The question isn’t, “How do I teach this?” But, “How can they learn it?” – Jane Bozarth
It seems as if overnight teachers everywhere had to leave the comfort of their classrooms and focus on their laptop screens. In March 2020, as the world began grappling with the news of a deadly pandemic, teachers like myself were rapidly having to shift gears.
“I feel like I have suddenly become an IT teacher,” said a Science teacher. She has been teaching for over 15 years. “We have to make our classes child friendly online!” The feeling of insecurity was temporary. There was no time to hesitate.
One of the best features of teachers everywhere is their resilience. We were all now on the frontlines; learning new software, adopting new teaching tools, and equipping ourselves for E-learning.
On April 5th the first E-learning class at ASPAM IIS, one of the best Schools in Sharjah, began. Grades full of eager students sat across their laptops and I-pads eager to see the familiar faces of their teachers. Parents too became a part of the learning process, assisting the youngest of learners who attached their headsets and connected to the internet. Of course, technology comes with its fair share of glitches. Students and their parents took some time to get used to the new method of learning. Many queries were raised as to how to view uploaded assignments. Often time’s students could not log in on time or hear the lessons, but all these teething issues took a few days to resolve. We soon learned, the biggest lesson of all -- that E-learning is here to stay.
The difference between E-learning and traditional methods is obvious. The human contact between teacher and student can never be replaced by machines. Students also miss meeting their friends and classmates. Those social interactions are so much better in person than online. Even notebook correction, a vital source of gauging how much is learned, is lost under current circumstances. However, in these trying times, technology does at least offer the opportunity for learning to continue. The significant benefits of integrating technology into the classroom are also that it offers a certain degree of flexibility not found in the traditional model of education. E-learning at this scale would have been impossible 20 years ago.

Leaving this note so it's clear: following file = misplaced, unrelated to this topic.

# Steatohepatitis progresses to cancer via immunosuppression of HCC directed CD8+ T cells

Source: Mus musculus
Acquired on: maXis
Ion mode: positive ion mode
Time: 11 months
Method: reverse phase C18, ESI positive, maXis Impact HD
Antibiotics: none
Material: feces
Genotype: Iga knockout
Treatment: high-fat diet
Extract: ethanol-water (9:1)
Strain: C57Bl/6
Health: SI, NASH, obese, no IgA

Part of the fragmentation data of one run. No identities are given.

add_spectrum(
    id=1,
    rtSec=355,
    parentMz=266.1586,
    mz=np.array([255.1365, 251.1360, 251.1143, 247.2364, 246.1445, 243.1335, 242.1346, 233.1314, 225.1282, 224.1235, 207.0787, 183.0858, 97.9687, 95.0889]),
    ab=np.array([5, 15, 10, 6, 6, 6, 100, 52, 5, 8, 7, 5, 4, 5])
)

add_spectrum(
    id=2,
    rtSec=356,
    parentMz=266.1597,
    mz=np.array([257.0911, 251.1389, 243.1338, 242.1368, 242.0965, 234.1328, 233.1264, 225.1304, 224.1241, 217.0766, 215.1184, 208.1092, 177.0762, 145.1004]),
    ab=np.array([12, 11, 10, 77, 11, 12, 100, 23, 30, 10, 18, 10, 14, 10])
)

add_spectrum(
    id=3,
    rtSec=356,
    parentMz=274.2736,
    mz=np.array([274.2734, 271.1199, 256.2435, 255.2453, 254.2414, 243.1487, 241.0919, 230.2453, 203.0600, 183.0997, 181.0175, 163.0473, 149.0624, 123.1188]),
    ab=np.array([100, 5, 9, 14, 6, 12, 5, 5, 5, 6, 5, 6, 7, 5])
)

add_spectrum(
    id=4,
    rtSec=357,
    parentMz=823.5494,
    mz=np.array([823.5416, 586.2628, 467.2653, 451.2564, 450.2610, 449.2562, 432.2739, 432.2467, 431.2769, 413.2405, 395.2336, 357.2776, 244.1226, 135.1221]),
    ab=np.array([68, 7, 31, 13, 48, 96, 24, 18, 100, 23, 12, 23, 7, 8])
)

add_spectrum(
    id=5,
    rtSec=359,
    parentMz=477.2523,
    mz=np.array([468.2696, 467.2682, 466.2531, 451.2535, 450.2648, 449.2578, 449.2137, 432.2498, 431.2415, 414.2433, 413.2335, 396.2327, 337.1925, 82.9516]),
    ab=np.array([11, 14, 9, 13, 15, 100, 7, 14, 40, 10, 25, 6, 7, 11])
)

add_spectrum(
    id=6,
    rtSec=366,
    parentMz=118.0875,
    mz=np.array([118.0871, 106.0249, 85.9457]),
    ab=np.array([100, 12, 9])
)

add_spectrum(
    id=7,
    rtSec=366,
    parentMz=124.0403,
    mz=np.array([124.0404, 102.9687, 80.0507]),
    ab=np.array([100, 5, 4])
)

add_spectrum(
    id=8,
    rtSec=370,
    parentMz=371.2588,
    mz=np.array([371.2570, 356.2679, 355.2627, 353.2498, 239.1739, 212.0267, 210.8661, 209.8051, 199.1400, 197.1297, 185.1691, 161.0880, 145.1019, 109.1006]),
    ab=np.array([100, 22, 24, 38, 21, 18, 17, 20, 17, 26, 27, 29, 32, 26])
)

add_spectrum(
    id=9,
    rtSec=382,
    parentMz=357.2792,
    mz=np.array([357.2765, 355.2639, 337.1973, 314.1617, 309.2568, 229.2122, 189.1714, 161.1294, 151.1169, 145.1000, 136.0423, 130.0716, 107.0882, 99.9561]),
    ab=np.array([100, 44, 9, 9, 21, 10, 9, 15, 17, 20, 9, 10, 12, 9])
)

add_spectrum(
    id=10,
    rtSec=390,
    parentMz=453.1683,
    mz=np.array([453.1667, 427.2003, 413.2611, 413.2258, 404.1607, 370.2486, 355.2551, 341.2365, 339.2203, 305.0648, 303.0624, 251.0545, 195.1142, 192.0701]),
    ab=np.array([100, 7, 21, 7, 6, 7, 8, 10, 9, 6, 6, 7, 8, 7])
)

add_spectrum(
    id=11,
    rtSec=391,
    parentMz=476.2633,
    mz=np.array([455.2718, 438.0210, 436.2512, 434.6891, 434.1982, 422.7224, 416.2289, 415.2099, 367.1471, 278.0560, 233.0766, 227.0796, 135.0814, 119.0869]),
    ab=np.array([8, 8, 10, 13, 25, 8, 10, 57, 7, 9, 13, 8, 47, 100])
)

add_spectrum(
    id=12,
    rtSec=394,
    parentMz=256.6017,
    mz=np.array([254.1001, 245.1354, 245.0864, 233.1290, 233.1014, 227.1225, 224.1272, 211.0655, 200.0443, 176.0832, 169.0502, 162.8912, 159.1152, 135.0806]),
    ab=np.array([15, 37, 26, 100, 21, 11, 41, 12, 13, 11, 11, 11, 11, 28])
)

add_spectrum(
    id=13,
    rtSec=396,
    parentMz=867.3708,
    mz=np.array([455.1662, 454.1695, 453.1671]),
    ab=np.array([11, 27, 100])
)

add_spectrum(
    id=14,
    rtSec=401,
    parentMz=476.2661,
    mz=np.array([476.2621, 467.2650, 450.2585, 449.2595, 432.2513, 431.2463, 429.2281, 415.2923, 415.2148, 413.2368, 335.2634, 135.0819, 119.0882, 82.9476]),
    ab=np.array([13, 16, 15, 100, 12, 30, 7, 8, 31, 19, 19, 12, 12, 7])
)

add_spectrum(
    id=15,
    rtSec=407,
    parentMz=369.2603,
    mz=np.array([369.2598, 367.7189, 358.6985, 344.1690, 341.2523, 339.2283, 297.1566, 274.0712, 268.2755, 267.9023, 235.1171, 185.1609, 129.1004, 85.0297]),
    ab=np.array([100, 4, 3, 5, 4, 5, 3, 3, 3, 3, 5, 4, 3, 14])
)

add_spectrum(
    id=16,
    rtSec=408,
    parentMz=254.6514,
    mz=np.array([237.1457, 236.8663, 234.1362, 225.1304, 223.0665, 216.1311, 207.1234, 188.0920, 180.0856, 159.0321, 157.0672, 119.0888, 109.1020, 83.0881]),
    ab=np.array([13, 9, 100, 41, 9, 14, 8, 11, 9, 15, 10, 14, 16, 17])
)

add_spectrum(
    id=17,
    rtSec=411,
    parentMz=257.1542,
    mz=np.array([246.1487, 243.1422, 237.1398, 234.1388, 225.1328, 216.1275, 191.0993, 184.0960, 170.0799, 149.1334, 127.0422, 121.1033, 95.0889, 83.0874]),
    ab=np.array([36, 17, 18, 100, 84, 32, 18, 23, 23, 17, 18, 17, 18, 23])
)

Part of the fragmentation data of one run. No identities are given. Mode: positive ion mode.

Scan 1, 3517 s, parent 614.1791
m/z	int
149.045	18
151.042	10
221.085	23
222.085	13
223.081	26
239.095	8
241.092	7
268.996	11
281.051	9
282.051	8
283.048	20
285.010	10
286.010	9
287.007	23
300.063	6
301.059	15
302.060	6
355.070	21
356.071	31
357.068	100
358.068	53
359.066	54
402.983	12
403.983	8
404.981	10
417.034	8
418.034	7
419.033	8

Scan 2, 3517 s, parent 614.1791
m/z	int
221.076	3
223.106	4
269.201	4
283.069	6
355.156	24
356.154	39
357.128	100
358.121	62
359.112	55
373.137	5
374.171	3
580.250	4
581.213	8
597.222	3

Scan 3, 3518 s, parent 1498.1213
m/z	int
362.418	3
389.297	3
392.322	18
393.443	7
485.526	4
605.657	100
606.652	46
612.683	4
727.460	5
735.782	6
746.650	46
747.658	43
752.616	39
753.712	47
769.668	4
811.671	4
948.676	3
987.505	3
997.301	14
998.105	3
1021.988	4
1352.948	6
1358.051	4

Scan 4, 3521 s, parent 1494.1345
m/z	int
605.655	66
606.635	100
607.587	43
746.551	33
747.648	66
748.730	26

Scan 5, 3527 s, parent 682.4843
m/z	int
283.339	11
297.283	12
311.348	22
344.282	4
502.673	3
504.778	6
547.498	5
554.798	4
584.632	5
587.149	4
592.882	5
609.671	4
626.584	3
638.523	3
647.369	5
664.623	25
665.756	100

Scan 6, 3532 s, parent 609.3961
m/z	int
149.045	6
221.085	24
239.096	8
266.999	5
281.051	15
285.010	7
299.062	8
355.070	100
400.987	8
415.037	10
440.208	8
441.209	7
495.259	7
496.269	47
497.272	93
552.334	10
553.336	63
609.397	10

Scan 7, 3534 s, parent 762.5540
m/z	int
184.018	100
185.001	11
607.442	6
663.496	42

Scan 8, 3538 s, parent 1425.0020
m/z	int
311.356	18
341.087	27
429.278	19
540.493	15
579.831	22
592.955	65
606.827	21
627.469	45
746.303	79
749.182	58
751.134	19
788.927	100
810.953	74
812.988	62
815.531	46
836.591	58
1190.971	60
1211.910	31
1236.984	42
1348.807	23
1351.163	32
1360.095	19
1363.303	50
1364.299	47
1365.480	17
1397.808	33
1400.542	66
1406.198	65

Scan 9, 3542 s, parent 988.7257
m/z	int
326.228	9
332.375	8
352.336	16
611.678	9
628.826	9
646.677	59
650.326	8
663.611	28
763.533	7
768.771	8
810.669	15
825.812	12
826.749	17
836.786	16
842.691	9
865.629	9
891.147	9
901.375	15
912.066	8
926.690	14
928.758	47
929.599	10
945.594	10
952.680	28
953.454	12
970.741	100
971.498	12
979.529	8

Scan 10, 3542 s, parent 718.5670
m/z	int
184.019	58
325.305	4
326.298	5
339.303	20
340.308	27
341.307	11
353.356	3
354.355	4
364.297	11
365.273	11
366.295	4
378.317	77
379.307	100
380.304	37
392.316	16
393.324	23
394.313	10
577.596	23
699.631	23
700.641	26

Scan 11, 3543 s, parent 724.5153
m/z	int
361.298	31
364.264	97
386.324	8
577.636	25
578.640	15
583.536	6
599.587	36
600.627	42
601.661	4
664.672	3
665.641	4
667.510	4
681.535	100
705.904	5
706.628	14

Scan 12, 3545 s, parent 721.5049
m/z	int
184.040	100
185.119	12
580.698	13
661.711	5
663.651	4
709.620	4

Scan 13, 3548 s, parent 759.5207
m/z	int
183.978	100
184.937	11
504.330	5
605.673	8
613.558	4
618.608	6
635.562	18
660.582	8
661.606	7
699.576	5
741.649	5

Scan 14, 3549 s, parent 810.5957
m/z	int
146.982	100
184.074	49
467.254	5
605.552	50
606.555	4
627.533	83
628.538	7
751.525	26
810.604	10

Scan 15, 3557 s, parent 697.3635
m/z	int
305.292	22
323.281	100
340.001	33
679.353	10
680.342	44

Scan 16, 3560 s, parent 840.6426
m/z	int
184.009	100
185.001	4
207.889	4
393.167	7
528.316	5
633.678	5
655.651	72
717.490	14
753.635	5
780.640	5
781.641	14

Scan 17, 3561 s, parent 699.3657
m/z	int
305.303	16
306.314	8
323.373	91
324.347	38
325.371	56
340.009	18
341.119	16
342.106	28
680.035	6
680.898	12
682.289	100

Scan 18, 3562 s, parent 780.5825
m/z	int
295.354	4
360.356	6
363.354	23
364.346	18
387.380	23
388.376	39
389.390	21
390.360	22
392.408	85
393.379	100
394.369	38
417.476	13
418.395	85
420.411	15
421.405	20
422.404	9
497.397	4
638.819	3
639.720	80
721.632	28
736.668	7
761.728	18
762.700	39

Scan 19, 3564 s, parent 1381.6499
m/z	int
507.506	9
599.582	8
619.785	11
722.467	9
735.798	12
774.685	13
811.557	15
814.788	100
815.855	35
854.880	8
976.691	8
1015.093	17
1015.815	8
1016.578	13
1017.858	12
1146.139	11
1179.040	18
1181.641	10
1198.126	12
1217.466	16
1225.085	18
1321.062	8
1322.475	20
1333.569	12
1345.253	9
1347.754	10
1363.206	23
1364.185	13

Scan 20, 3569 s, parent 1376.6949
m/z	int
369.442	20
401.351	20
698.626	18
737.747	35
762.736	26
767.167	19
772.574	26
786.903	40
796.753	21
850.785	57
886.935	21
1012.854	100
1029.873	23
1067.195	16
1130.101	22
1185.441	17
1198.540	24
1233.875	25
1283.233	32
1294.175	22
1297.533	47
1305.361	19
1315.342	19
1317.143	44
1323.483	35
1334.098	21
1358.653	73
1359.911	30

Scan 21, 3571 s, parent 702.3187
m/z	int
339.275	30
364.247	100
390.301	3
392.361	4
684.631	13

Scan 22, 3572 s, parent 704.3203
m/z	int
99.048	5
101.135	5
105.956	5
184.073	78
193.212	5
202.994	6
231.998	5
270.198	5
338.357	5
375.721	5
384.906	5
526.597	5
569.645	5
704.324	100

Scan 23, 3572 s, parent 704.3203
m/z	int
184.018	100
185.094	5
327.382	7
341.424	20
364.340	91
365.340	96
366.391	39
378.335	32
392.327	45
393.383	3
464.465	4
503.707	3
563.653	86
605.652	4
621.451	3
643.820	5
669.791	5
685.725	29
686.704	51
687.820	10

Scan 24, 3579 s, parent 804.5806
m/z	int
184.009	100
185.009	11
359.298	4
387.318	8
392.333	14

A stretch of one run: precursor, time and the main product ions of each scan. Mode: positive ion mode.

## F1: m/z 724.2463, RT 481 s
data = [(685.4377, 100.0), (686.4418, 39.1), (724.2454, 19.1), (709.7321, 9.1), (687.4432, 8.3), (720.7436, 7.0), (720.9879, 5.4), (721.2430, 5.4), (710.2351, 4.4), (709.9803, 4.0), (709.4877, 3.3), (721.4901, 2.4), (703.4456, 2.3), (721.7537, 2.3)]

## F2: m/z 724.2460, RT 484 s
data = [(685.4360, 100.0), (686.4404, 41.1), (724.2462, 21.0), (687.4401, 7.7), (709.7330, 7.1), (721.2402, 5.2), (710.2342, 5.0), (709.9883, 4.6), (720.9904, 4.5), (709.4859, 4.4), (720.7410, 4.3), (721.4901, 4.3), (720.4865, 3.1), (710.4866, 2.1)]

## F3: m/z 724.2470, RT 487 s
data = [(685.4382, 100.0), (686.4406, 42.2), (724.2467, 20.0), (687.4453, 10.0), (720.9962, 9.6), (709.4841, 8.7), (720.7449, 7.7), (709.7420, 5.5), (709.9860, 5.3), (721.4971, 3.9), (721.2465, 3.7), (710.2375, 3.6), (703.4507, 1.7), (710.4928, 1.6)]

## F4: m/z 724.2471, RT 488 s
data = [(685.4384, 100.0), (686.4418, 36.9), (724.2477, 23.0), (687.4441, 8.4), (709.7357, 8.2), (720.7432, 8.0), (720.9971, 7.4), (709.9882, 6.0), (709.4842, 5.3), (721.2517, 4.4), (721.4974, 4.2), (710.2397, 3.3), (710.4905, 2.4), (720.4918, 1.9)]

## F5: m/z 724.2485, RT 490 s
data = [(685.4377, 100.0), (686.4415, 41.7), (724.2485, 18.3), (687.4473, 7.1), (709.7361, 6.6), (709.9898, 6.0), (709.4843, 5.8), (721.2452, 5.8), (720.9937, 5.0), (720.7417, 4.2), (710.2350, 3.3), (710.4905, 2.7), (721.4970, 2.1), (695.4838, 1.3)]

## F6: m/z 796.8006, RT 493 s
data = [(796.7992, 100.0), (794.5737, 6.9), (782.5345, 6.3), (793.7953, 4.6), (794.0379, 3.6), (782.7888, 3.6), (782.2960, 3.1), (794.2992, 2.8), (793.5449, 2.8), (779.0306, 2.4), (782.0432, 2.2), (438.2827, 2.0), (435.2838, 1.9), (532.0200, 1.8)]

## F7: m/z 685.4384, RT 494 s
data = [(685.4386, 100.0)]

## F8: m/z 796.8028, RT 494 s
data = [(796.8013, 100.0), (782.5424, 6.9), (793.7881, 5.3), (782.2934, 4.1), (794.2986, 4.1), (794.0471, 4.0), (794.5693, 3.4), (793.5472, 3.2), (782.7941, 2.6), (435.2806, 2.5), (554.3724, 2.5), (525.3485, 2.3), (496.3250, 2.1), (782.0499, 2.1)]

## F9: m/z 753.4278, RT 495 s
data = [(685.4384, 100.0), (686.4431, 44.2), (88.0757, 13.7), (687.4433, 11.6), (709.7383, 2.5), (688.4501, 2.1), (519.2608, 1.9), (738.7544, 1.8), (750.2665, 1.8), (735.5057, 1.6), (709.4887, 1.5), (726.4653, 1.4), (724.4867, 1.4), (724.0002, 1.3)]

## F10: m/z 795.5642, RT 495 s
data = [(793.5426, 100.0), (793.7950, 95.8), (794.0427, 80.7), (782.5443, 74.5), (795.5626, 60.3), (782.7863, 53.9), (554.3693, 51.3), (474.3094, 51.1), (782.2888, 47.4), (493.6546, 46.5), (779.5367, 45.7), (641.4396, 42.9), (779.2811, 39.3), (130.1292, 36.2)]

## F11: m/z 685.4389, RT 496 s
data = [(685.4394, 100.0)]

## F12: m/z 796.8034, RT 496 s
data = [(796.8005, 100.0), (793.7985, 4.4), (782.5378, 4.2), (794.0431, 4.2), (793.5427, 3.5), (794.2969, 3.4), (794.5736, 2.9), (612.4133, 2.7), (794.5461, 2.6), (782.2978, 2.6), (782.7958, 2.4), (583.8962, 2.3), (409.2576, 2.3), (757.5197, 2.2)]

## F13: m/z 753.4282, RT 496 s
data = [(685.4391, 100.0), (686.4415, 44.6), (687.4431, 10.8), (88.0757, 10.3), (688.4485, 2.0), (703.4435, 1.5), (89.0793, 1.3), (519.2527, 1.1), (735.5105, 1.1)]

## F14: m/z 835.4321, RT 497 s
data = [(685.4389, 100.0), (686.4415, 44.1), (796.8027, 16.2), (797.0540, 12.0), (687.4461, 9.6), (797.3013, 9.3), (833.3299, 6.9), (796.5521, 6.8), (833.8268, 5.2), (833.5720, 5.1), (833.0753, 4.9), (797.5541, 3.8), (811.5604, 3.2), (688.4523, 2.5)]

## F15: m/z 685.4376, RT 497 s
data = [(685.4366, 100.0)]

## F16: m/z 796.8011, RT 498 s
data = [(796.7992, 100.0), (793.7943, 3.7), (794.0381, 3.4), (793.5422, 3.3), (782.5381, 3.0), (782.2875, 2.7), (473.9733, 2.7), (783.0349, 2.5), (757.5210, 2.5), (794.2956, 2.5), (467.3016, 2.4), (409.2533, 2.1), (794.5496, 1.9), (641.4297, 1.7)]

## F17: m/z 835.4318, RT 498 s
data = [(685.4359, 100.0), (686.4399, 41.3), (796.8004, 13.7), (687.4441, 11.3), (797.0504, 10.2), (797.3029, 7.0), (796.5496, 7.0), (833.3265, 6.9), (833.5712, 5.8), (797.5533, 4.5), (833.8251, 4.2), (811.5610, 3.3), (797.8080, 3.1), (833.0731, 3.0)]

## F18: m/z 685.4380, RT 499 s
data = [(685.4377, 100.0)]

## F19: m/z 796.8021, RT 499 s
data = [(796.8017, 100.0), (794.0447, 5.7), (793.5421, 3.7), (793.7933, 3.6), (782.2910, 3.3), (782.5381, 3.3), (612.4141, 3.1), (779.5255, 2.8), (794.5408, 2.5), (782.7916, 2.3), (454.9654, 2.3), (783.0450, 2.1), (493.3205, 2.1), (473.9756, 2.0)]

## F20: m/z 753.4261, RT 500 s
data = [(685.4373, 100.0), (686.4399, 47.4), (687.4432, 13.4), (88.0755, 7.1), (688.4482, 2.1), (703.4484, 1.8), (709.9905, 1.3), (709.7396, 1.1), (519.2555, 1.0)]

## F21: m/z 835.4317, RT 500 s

The task of E-learning is not easy for parents with more than one child in school. A parent who is struggling with three children who are enrolled in three different sections has no electronic gadgets to provide for all of them. “I have to take down notes for the youngest child, and later catch up with what is missed,” she says anonymously. “My whole day is spent doing this.”
As teachers, I often wonder how others like me are doing their household chores. There’s cooking, cleaning and tidying to do now that the house help is no longer on duty. Even though we have divided the chores, lunch is often delayed, the laundry piles up and I throw my hands up in the air. The importance of putting a routine in place has never been more vital.
However, not all is lost. The time at home has made me realize how important my family really is. We spend time catching up with the news and thank God and the authorities in charge of keeping us safe.
Coming back to my subject, English, I offer students a chance to express themselves. It is nice to listen to their perspective on the impact of COVID- 19. They too have their doubts and are eager for the lockdown to end. Making use of Nearpod, Quiz, and Padlet has made my classes more interesting for students. I’ve repeatedly realized that I too am a student in this new arena. One of the key takeaways of this experience is how strong an impact we make as teachers. Our role is here to stay. Not merely to impart knowledge but to build competent learners of the future.
By Abigail Mathias
English Teacher, ASPAM IIS